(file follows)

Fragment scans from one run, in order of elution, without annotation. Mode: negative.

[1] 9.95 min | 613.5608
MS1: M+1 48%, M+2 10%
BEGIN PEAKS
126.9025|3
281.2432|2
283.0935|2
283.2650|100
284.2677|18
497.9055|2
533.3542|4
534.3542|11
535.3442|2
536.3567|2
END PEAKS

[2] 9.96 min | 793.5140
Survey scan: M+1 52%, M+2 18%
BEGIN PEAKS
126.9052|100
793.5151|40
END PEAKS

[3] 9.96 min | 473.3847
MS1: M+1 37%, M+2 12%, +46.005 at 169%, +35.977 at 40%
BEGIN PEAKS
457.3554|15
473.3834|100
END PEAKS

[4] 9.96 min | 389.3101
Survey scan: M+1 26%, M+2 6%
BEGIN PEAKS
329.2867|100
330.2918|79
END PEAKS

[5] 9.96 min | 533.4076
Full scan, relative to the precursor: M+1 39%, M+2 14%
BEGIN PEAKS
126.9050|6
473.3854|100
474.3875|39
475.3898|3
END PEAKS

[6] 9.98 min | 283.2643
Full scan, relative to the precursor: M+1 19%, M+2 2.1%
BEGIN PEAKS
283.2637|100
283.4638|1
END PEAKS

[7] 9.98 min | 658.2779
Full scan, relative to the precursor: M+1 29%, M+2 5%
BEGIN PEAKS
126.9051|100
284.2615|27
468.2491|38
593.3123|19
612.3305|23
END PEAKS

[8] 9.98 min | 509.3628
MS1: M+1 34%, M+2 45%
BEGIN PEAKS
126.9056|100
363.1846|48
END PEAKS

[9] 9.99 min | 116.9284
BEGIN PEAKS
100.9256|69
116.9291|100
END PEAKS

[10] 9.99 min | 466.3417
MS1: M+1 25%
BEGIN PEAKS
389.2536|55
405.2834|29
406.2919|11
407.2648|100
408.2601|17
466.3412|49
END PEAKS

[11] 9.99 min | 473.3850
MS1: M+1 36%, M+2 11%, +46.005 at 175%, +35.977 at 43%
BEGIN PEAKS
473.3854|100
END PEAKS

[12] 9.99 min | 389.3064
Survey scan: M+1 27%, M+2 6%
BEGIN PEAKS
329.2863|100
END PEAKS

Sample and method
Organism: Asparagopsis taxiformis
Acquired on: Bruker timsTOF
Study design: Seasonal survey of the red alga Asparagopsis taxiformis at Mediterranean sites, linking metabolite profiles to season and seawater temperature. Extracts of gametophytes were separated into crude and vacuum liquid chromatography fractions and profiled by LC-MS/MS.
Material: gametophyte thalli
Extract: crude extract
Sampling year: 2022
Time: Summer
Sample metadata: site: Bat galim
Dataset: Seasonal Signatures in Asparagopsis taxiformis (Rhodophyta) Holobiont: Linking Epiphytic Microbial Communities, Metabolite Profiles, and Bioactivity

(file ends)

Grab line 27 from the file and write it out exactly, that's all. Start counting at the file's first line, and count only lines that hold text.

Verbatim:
END PEAKS